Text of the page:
There is a reward structure in science that is very interesting: Our highest honors go to those who disprove the findings of the most revered among us. So Einstein is revered not just because he made so many fundamental contributions to science, but because he found an imperfection in the fundamental contribution of Isaac Newton.
In 'Wonder and Skepticism', Skeptical Enquirer (Jan-Feb 1995), 19, No. 1.
Science quotes on:  |  Contribution (23)  |  Albert Einstein (174)  |  Finding (19)  |  Fundamental (59)  |  Imperfection (11)  |  Interest (82)  |  Sir Isaac Newton (176)  |  Proof (136)  |  Reverence (14)  |  Reward (21)  |  Science (875)  |  Structure (104)

There is scarce any one invention, which this nation has produced in our age, but it has some way or other been set forward by his assistance. ... He is indeed a man born for the good of mankind, and for the honour of his country. ... So I may thank God, that Dr. Wilkins was an Englishman, for wherever he had lived, there had been the chief seat of generous knowledge and true philosophy.
In Micrographia, Preface. Cited in Charles Coulston Gillispie, Dictionary of Scientific Biography (1976), Vol. 14, 369-370.
Science quotes on:  |  Age (60)  |  Assistance (3)  |  Born (5)  |  Chief (9)  |  Country (43)  |  Englishman (2)  |  Forward (7)  |  God (234)  |  Good (81)  |  Invention (174)  |  Knowledge (679)  |  Man (258)  |  Mankind (111)  |  Nation (47)  |  Philosophy (132)  |  Production (72)  |  Scarce (2)  |  Seat (3)  |  Thank (3)  |  Truth (450)  |  Way (31)  |  John Wilkins (2)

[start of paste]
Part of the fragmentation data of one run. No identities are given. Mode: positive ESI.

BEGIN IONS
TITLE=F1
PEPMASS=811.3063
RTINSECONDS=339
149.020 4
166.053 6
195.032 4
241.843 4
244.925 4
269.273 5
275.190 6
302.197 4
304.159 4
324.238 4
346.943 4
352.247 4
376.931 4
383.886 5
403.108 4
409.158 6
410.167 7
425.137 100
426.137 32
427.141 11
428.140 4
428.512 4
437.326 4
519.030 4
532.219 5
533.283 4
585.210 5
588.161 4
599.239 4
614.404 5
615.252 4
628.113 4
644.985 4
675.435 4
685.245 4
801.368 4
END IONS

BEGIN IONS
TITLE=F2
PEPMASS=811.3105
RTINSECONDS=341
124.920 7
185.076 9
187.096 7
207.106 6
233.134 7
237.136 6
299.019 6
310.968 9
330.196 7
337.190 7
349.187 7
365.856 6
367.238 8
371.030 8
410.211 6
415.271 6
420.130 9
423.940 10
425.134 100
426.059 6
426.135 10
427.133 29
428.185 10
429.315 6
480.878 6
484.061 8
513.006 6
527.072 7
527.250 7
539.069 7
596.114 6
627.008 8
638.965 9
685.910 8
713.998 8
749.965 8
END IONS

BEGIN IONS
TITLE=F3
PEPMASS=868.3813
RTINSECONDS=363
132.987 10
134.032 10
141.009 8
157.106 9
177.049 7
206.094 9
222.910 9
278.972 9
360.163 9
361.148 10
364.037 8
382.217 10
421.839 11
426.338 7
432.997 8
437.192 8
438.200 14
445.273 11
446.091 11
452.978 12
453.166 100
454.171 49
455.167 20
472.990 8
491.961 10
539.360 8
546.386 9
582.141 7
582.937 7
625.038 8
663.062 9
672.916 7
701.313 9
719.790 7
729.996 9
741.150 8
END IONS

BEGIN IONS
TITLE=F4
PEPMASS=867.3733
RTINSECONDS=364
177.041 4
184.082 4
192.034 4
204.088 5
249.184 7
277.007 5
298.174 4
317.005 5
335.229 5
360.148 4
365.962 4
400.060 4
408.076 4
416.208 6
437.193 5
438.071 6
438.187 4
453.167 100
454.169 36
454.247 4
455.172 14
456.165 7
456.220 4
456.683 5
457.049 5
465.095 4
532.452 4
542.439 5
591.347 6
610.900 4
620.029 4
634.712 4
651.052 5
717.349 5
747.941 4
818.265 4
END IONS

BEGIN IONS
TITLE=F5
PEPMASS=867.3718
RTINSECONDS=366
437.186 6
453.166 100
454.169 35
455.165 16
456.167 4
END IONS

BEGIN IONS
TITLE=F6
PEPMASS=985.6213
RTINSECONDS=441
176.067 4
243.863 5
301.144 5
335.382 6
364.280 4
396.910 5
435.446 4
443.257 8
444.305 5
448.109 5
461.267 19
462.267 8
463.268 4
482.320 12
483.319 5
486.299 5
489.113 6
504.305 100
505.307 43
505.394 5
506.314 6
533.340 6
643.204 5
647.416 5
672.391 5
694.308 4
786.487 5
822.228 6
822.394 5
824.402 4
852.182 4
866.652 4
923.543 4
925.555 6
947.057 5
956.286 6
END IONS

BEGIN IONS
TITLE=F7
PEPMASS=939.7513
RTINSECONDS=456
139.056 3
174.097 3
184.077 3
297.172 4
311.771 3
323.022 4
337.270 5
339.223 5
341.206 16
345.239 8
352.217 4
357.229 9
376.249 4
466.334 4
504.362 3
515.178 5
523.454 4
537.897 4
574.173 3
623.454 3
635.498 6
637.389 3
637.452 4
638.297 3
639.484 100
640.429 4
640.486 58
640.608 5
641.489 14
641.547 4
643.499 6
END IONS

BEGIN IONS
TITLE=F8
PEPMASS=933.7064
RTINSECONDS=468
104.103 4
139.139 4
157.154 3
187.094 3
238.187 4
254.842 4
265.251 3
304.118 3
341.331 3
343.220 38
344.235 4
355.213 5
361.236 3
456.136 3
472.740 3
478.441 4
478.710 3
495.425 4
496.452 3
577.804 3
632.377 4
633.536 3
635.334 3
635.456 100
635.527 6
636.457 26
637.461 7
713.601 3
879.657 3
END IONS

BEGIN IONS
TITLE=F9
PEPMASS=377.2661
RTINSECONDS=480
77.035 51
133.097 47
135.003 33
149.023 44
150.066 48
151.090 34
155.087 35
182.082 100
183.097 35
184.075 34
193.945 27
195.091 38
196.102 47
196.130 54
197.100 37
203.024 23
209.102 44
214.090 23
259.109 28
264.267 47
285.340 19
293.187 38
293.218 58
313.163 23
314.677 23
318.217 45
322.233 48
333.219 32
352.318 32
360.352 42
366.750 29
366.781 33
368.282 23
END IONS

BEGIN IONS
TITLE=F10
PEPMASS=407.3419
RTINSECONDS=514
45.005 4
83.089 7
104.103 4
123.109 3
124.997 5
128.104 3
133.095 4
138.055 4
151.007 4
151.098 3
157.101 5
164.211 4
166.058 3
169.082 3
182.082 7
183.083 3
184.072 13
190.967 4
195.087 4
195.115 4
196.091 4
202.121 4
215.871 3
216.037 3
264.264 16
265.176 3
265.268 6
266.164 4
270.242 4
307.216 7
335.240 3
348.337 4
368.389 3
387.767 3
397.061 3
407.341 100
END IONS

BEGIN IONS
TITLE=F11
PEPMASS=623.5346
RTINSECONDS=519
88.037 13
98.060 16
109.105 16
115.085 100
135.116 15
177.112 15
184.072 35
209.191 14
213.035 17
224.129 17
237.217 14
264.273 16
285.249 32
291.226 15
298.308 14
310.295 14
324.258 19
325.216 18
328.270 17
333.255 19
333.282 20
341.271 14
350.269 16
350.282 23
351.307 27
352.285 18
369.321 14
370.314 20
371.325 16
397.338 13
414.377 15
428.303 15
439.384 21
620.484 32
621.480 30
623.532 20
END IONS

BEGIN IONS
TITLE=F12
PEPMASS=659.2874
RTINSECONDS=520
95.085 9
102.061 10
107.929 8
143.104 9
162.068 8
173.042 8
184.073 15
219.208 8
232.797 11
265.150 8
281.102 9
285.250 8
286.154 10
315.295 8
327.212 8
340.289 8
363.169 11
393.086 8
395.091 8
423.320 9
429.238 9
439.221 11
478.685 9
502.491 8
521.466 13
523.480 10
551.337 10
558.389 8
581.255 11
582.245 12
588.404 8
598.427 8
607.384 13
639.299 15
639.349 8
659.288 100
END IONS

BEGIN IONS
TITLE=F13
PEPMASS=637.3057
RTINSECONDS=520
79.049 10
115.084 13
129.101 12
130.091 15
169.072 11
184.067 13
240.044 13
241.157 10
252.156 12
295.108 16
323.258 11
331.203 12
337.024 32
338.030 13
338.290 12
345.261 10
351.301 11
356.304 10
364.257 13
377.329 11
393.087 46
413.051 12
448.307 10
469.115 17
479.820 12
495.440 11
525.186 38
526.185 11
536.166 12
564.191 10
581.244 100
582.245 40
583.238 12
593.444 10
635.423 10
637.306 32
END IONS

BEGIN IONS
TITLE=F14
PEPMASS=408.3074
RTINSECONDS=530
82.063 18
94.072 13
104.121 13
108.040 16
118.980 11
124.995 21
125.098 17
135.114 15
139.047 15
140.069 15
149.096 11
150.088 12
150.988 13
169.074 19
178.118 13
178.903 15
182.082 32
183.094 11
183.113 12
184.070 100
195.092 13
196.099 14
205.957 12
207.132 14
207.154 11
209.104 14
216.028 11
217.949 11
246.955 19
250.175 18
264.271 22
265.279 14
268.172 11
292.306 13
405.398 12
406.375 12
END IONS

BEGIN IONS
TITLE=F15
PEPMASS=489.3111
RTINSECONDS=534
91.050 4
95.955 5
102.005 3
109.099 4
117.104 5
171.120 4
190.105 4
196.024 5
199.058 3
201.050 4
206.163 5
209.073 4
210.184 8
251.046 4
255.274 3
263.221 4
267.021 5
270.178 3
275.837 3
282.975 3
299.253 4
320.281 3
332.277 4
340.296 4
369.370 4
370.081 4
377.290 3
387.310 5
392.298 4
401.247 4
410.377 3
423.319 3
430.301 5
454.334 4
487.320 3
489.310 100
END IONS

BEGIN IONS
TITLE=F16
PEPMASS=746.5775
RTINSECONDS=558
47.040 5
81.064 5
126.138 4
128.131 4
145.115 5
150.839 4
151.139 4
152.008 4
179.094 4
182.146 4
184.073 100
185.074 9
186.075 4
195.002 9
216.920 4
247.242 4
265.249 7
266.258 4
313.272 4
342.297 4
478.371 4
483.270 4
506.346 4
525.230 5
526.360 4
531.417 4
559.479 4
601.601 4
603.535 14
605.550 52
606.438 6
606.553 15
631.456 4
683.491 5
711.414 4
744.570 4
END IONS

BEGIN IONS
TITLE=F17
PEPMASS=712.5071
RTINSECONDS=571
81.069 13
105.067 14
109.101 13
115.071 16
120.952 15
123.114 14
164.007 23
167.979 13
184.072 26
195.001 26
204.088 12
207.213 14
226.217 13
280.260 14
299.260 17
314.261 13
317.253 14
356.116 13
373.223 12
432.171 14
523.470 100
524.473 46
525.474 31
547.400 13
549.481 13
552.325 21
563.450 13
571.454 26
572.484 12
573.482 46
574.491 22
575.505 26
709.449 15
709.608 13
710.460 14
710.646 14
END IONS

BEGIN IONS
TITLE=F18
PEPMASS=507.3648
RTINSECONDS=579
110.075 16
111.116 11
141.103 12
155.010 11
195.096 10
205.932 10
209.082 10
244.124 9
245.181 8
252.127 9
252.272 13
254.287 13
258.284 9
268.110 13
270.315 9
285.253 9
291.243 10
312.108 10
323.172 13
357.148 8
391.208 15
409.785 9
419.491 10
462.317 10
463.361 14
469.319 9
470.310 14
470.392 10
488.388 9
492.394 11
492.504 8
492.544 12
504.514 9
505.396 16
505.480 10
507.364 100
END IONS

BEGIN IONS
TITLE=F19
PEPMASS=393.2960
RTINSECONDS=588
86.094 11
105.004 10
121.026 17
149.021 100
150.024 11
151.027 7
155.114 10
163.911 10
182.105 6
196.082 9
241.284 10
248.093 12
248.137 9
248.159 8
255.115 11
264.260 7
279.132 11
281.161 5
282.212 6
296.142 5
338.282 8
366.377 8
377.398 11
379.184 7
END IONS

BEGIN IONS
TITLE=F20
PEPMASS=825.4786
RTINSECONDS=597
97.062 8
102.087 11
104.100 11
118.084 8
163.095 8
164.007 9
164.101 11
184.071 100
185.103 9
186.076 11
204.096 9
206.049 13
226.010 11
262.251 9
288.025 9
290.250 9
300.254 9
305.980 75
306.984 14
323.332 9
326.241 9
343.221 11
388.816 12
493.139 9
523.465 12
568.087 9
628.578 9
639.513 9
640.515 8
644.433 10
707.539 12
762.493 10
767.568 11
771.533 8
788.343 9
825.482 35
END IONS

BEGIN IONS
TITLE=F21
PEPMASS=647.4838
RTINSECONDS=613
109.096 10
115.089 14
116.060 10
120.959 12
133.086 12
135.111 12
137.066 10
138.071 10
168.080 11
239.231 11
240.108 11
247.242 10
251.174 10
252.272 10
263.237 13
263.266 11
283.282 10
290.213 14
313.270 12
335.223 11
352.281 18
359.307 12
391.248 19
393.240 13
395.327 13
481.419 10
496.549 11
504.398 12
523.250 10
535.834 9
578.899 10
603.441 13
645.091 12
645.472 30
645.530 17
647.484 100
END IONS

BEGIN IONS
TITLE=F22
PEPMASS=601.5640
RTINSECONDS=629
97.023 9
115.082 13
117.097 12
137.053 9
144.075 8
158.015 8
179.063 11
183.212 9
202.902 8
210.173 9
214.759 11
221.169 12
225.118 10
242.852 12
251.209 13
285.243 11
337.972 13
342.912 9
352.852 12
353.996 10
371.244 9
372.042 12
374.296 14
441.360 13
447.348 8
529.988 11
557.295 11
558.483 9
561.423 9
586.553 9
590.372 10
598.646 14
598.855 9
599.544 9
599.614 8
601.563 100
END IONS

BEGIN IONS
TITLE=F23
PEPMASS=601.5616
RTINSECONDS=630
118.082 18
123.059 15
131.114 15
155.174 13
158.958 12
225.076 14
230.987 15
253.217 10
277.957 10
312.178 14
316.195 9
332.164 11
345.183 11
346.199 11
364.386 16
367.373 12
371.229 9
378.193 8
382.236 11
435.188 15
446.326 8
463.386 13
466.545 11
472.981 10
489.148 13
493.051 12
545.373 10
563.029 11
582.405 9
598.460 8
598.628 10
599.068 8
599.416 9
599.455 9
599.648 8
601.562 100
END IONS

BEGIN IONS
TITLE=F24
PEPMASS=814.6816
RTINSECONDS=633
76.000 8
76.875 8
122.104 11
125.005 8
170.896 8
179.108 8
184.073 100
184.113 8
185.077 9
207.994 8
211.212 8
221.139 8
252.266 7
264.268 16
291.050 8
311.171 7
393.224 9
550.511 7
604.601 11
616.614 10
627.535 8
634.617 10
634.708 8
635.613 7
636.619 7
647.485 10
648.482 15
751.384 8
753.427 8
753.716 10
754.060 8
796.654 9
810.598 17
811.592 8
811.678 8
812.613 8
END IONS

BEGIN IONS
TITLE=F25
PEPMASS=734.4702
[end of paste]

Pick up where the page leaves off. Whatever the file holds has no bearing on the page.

This boulder seemed like a curious volume, regularly paged, with a few extracts from older works. Bacon tells us that “some books are to be tasted, others to be swallowed, and some few to be chewed and digested.” Of the last honour I think the boulder fully worthy.
In The Story of a Boulder: or, Gleanings from the Note-book of a Field Geologist (1858), 4.
Science quotes on:  |  Sir Francis Bacon (127)  |  Book (100)  |  Boulder (2)  |  Curious (6)  |  Extract (3)  |  Geology (145)  |  Page (9)  |  Swallow (5)  |  Taste (16)  |  Worthy (4)

To me there never has been a higher source of earthly honour or distinction than that connected with advances in science. I have not possessed enough of the eagle in my character to make a direct flight to the loftiest altitudes in the social world; and I certainly never endeavored to reach those heights by using the creeping powers of the reptile, who, in ascending, generally chooses the dirtiest path, because it is the easiest.
In Maturin Murray Ballou, Treasury of Thought (1894), 459.
Science quotes on:  |  Biography (199)  |  Recognition (38)

[Audubon's works are] the most splendid monuments which art has erected in honor of ornithology.
Introduction by Jas. Grant Wilson's to John James Audubon and Lucy Audubon (editor), The Life of John James Audubon: the Naturalist (1869), iv.
Science quotes on:  |  Art (80)  |  John James Audubon (8)  |  Monument (13)  |  Ornithology (3)  |  Splendid (4)


Carl Sagan Thumbnail In science it often happens that scientists say, 'You know that's a really good argument; my position is mistaken,' and then they would actually change their minds and you never hear that old view from them again. They really do it. It doesn't happen as often as it should, because scientists are human and change is sometimes painful. But it happens every day. I cannot recall the last time something like that happened in politics or religion. (1987) -- Carl Sagan